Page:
Best of Manhattan: Food & Nightlife

The Editors | January 4, 2017 | Feature Features

We are a town of beautiful ideas, of course, and all of the big ones—from the arts to design to food—take center stage throughout the next 12 pages. Consider this your carefully curated primer for the season ahead. Happy 2017!
Dishes like chiboust à la vanille with red wine cherries ($12) make Le Coucou stand out from the crowded restaurant scene.

Cuckoo for Le Coucou
The city’s best new restaurant comes from a Philadelphia-based restaurateur and is helmed by a Chicagoan chef who’s spent half his life living in France. Perhaps it took a band of outsiders to give New York something truly new—a restaurant the city didn’t know it needed until it was upon us.

But need it we did: Such are the crowds flocking to Le Coucou that even for the well-connected it’s nearly impossible to score a table. Is it because of the space, a majestic, exposed-brick-walled palace designed by Roman and Williams, all glowing chandeliers and tall taper candles, romantic and supremely elegant? Is it the service, warm and welcoming, precise yet surprisingly laid-back? Neither hurts, but truly, it’s the food that diners have fallen in love with. Part Escoffier-inspired haute cuisine, part brightly flavored midcentury nouvelle cuisine, chef Daniel Rose’s menu is unmistakably old-school French—think quenelles de brochet in lobster sauce or an entire rabbit served as three dishes. Yet Rose reimagines the traditional canons through a kaleidoscope of American ingredients, adding his own light, playful touches to produce more bold, clear, precise flavors than anything this city has seen in years.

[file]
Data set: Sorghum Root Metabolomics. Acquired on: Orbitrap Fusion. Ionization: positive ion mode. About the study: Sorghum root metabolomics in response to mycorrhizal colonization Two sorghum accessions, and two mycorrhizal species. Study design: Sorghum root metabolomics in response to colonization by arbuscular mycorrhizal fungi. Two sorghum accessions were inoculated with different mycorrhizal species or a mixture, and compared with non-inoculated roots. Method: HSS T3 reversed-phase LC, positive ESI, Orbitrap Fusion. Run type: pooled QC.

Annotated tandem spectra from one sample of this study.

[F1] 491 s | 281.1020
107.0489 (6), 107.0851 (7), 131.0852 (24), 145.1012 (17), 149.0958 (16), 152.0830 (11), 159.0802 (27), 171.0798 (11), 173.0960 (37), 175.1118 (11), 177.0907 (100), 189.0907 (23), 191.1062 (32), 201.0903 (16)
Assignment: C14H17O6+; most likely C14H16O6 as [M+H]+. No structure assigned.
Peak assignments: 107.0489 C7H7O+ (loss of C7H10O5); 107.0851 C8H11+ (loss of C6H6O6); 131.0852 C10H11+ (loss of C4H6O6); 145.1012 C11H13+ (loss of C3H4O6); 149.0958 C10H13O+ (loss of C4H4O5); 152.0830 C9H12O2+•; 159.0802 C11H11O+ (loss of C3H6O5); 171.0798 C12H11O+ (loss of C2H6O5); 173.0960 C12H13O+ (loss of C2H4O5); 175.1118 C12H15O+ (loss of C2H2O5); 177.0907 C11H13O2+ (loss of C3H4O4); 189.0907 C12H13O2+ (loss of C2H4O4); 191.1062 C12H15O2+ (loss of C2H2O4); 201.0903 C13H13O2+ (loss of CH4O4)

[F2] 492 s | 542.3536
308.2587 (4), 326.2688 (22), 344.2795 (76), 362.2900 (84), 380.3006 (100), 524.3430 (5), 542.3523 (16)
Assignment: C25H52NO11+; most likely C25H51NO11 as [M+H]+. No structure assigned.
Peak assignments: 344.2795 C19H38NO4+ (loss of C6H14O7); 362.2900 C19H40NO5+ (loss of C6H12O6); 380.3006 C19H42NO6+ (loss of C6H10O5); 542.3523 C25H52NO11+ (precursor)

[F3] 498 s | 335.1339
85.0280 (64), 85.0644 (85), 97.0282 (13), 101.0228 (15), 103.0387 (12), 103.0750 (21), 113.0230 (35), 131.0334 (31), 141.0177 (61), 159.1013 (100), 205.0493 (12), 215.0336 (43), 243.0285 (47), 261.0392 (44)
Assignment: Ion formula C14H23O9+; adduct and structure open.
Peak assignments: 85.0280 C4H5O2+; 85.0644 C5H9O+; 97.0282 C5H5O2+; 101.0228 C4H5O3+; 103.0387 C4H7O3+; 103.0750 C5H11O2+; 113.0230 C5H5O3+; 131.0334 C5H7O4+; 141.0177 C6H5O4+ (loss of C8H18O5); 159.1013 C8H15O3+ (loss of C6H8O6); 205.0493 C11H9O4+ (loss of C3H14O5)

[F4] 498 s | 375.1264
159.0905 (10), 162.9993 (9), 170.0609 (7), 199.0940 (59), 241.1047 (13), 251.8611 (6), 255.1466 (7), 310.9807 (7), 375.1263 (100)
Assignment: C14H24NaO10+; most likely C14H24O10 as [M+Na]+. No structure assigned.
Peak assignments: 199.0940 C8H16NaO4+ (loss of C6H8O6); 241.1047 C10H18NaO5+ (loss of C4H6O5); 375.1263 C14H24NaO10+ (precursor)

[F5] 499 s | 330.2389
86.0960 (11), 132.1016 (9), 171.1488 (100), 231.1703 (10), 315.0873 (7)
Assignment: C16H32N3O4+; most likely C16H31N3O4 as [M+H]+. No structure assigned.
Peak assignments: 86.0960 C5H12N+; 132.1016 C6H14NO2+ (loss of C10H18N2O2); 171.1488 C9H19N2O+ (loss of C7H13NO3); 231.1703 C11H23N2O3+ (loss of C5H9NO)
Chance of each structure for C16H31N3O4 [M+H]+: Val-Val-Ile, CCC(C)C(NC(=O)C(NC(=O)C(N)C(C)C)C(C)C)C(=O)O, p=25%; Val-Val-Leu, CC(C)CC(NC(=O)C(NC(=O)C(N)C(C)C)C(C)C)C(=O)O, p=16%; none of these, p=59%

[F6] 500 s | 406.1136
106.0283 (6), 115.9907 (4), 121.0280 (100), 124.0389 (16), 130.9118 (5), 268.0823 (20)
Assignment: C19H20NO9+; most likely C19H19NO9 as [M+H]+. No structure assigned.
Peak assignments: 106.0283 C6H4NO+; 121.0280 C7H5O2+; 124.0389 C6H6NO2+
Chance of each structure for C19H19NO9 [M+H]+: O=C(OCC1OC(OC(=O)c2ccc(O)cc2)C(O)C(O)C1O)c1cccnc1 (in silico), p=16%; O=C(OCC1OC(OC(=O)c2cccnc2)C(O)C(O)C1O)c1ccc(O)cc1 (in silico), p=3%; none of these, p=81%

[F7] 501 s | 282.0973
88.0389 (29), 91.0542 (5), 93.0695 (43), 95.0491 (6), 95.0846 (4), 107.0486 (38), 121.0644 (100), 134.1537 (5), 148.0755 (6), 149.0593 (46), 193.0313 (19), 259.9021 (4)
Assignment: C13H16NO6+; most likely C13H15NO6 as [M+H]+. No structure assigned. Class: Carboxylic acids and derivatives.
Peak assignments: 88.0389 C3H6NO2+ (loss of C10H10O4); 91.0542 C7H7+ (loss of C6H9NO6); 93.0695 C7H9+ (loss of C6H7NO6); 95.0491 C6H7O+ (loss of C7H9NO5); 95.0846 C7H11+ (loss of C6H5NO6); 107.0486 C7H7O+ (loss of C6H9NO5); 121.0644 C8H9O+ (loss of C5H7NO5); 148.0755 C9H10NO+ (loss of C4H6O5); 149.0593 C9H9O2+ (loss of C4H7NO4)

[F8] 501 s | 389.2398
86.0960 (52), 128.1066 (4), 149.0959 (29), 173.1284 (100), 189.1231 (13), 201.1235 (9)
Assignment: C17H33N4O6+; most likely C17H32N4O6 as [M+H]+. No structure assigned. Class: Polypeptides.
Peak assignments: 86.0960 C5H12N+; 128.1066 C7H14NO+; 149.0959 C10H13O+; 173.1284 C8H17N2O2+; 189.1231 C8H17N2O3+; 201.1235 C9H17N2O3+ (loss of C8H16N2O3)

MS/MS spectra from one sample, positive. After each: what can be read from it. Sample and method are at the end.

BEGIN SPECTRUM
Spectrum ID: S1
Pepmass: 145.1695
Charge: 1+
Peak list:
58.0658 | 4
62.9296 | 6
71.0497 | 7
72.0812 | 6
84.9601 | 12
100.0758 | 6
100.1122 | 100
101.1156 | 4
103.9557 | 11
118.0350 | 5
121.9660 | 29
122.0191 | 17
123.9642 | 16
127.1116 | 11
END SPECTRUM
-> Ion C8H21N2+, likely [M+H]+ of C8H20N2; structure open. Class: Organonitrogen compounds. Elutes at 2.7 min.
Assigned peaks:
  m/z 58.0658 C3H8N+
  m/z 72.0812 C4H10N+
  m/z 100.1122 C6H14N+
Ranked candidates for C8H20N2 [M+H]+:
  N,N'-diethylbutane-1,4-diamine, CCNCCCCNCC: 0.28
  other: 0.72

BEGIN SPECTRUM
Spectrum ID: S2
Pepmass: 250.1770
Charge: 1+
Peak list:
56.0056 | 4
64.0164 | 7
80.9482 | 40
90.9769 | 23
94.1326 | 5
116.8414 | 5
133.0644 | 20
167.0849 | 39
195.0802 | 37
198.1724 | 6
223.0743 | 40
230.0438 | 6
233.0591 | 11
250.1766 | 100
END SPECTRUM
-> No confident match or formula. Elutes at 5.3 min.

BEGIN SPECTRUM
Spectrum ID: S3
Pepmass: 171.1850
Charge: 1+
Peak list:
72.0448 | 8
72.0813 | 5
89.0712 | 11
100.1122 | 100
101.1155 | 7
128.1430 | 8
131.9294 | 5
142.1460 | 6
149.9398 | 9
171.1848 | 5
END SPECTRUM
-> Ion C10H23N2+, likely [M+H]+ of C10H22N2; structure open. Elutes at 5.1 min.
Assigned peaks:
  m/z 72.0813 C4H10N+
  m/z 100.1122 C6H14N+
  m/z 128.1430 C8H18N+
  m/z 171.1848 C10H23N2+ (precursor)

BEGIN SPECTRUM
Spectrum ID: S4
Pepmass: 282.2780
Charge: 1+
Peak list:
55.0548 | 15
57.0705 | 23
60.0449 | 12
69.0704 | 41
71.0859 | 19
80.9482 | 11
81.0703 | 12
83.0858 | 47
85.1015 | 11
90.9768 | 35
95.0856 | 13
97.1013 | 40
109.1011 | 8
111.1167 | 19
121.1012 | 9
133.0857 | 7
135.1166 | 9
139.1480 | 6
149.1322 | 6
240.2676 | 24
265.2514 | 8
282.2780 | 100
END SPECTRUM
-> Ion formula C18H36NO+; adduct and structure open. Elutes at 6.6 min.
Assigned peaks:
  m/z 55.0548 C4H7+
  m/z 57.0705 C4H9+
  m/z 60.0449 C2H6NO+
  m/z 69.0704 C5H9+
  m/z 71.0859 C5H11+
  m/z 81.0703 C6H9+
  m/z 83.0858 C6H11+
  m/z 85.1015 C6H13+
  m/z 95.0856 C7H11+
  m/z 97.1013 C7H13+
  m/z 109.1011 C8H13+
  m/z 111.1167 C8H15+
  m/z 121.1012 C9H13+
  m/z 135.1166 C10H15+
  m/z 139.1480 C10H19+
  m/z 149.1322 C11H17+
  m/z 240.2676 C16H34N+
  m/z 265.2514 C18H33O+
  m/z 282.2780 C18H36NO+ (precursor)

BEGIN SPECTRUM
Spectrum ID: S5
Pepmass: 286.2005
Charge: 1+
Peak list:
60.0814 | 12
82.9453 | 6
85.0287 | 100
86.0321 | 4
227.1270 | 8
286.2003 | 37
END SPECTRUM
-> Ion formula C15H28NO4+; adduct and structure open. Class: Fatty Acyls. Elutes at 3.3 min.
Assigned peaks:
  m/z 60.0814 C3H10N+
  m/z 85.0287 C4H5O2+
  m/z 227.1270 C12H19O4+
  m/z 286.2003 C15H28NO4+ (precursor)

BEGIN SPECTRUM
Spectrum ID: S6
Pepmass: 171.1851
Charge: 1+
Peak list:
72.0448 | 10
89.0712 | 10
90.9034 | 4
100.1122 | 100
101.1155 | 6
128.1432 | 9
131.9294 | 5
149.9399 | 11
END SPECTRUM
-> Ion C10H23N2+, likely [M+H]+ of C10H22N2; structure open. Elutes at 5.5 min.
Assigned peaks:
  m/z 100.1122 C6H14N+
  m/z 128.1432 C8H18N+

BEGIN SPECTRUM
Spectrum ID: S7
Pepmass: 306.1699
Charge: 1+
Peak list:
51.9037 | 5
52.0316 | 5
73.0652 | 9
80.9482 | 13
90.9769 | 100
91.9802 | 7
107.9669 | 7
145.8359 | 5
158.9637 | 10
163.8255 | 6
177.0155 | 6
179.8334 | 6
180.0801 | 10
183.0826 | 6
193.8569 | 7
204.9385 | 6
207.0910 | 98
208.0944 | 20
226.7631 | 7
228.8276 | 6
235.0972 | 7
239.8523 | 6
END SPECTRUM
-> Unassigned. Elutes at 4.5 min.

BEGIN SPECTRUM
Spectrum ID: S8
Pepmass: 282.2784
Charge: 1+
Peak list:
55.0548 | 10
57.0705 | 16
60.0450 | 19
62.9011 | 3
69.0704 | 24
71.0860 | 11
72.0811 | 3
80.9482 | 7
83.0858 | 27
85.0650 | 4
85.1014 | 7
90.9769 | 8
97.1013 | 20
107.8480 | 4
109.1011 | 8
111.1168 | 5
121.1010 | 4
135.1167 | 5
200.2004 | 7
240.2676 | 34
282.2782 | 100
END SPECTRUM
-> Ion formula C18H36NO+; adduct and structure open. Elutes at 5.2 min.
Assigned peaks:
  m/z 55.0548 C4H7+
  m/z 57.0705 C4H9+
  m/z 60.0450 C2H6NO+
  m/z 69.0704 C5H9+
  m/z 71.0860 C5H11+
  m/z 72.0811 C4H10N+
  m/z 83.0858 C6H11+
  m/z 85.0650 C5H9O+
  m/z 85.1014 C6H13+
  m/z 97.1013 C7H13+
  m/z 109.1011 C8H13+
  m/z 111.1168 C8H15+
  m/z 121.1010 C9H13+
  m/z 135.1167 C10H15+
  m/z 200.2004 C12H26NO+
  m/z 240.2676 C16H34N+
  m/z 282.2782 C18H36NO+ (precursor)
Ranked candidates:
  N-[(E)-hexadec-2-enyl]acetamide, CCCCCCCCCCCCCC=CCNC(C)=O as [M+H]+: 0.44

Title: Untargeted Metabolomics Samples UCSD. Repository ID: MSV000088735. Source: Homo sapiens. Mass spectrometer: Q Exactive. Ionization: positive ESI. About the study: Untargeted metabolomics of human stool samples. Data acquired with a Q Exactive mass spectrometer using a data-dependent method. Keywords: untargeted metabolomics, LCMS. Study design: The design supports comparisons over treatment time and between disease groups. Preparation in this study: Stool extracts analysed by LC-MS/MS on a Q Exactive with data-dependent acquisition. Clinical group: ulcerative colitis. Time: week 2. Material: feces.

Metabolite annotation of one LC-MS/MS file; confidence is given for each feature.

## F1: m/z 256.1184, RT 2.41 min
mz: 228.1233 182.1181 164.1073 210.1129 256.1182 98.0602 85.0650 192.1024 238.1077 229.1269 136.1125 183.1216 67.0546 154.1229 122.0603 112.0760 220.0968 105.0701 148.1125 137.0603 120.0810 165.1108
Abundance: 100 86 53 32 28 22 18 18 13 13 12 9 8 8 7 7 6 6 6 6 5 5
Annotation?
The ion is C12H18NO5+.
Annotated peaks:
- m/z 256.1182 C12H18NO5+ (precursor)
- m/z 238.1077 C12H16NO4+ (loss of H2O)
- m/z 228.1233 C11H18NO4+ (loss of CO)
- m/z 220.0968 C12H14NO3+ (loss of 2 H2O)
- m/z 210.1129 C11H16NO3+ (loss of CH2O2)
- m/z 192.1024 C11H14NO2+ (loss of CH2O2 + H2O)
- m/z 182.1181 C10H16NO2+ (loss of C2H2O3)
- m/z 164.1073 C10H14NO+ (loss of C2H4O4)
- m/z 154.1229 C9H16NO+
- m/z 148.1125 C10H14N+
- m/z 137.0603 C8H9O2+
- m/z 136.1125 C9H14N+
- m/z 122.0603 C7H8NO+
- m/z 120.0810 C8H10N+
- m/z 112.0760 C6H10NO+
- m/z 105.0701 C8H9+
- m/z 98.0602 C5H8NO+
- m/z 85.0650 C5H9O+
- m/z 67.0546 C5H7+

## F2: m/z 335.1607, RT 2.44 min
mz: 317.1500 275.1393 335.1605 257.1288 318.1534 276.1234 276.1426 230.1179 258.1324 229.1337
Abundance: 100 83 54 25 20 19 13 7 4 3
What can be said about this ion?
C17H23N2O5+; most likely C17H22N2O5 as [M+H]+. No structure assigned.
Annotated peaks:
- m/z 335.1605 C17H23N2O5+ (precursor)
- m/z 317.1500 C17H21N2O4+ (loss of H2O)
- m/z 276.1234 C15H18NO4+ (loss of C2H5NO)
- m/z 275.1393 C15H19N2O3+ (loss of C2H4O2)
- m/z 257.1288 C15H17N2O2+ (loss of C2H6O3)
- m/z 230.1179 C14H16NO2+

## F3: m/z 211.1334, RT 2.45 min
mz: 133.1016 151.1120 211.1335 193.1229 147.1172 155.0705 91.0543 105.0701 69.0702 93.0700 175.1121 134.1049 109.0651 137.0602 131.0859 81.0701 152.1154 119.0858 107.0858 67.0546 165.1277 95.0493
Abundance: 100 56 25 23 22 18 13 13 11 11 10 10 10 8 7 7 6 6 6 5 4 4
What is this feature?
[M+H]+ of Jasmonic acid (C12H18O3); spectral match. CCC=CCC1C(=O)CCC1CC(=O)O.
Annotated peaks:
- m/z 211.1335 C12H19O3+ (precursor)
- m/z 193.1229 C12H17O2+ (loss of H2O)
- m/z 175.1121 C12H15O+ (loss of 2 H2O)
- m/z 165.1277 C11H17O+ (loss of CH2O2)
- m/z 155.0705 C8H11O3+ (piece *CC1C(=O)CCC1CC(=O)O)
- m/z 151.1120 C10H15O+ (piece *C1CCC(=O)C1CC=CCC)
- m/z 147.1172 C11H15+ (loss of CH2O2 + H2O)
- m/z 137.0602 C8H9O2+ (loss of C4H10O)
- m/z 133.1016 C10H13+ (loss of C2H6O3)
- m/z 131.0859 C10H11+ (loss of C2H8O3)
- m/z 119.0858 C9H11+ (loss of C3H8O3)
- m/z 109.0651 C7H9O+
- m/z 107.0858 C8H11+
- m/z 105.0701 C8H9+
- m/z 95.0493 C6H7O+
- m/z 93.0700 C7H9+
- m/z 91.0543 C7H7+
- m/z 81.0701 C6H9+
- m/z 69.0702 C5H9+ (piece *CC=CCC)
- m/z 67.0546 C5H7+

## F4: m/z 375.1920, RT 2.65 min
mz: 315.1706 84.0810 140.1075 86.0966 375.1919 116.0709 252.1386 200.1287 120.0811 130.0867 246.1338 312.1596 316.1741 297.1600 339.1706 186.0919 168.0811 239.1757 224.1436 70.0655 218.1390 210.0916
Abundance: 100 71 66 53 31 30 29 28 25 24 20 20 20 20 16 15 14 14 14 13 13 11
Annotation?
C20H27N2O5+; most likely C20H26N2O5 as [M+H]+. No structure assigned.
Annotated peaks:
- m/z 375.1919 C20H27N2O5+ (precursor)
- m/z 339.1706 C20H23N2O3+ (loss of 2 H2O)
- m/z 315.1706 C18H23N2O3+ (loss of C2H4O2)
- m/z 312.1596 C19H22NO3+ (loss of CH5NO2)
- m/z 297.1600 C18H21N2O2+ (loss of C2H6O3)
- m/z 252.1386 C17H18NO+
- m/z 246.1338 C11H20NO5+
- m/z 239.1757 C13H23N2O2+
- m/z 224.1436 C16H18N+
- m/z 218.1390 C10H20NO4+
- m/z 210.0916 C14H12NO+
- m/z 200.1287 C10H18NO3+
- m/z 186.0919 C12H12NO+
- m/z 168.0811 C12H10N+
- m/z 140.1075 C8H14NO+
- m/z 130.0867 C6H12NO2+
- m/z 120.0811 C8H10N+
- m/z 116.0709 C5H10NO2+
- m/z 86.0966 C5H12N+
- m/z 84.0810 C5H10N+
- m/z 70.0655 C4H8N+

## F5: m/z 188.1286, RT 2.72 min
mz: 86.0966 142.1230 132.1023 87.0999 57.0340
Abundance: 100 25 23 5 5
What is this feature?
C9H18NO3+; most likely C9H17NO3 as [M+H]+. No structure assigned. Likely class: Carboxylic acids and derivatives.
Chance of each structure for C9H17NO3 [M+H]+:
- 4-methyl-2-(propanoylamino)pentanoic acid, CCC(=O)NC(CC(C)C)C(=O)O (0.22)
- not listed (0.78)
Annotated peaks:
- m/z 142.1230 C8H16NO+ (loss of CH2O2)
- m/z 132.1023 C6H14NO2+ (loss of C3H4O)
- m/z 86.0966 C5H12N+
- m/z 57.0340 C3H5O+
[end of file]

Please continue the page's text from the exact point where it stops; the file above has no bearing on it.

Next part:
If you’re very lucky, the kitchen might send out a small bowl of turtle soup, with veal pinch-hitting for the traditional meat in the classic delicacy—a perhaps tongue-in-cheek nod to Rose’s traditional training. After all, as the saying goes, you have to first know the rules in order to break them effectively. And Rose has certainly been schooled in the rules of classic French cuisine: He studied at the Institut Paul Bocuse and worked in a succession of Michelin-starred restaurants before opening Spring, a tiny spot in Paris, where he gathered accolades for his modern French fare. He returned stateside earlier this year at the behest of Stephen Starr, the restaurateur whose other recent openings include Upland and The Clocktower. As at his other hits, Starr has provided his star chef with a glamorous playhouse and is allowing him to play.

With its glamour, Le Coucou eschews the current trend toward pared-down, bistro-style dining. By most modern measures, it’s a resolutely unfashionable place, beloved simply for serving incredible food. And we’re all the luckier for it. 138 Lafayette St., 212.271.4252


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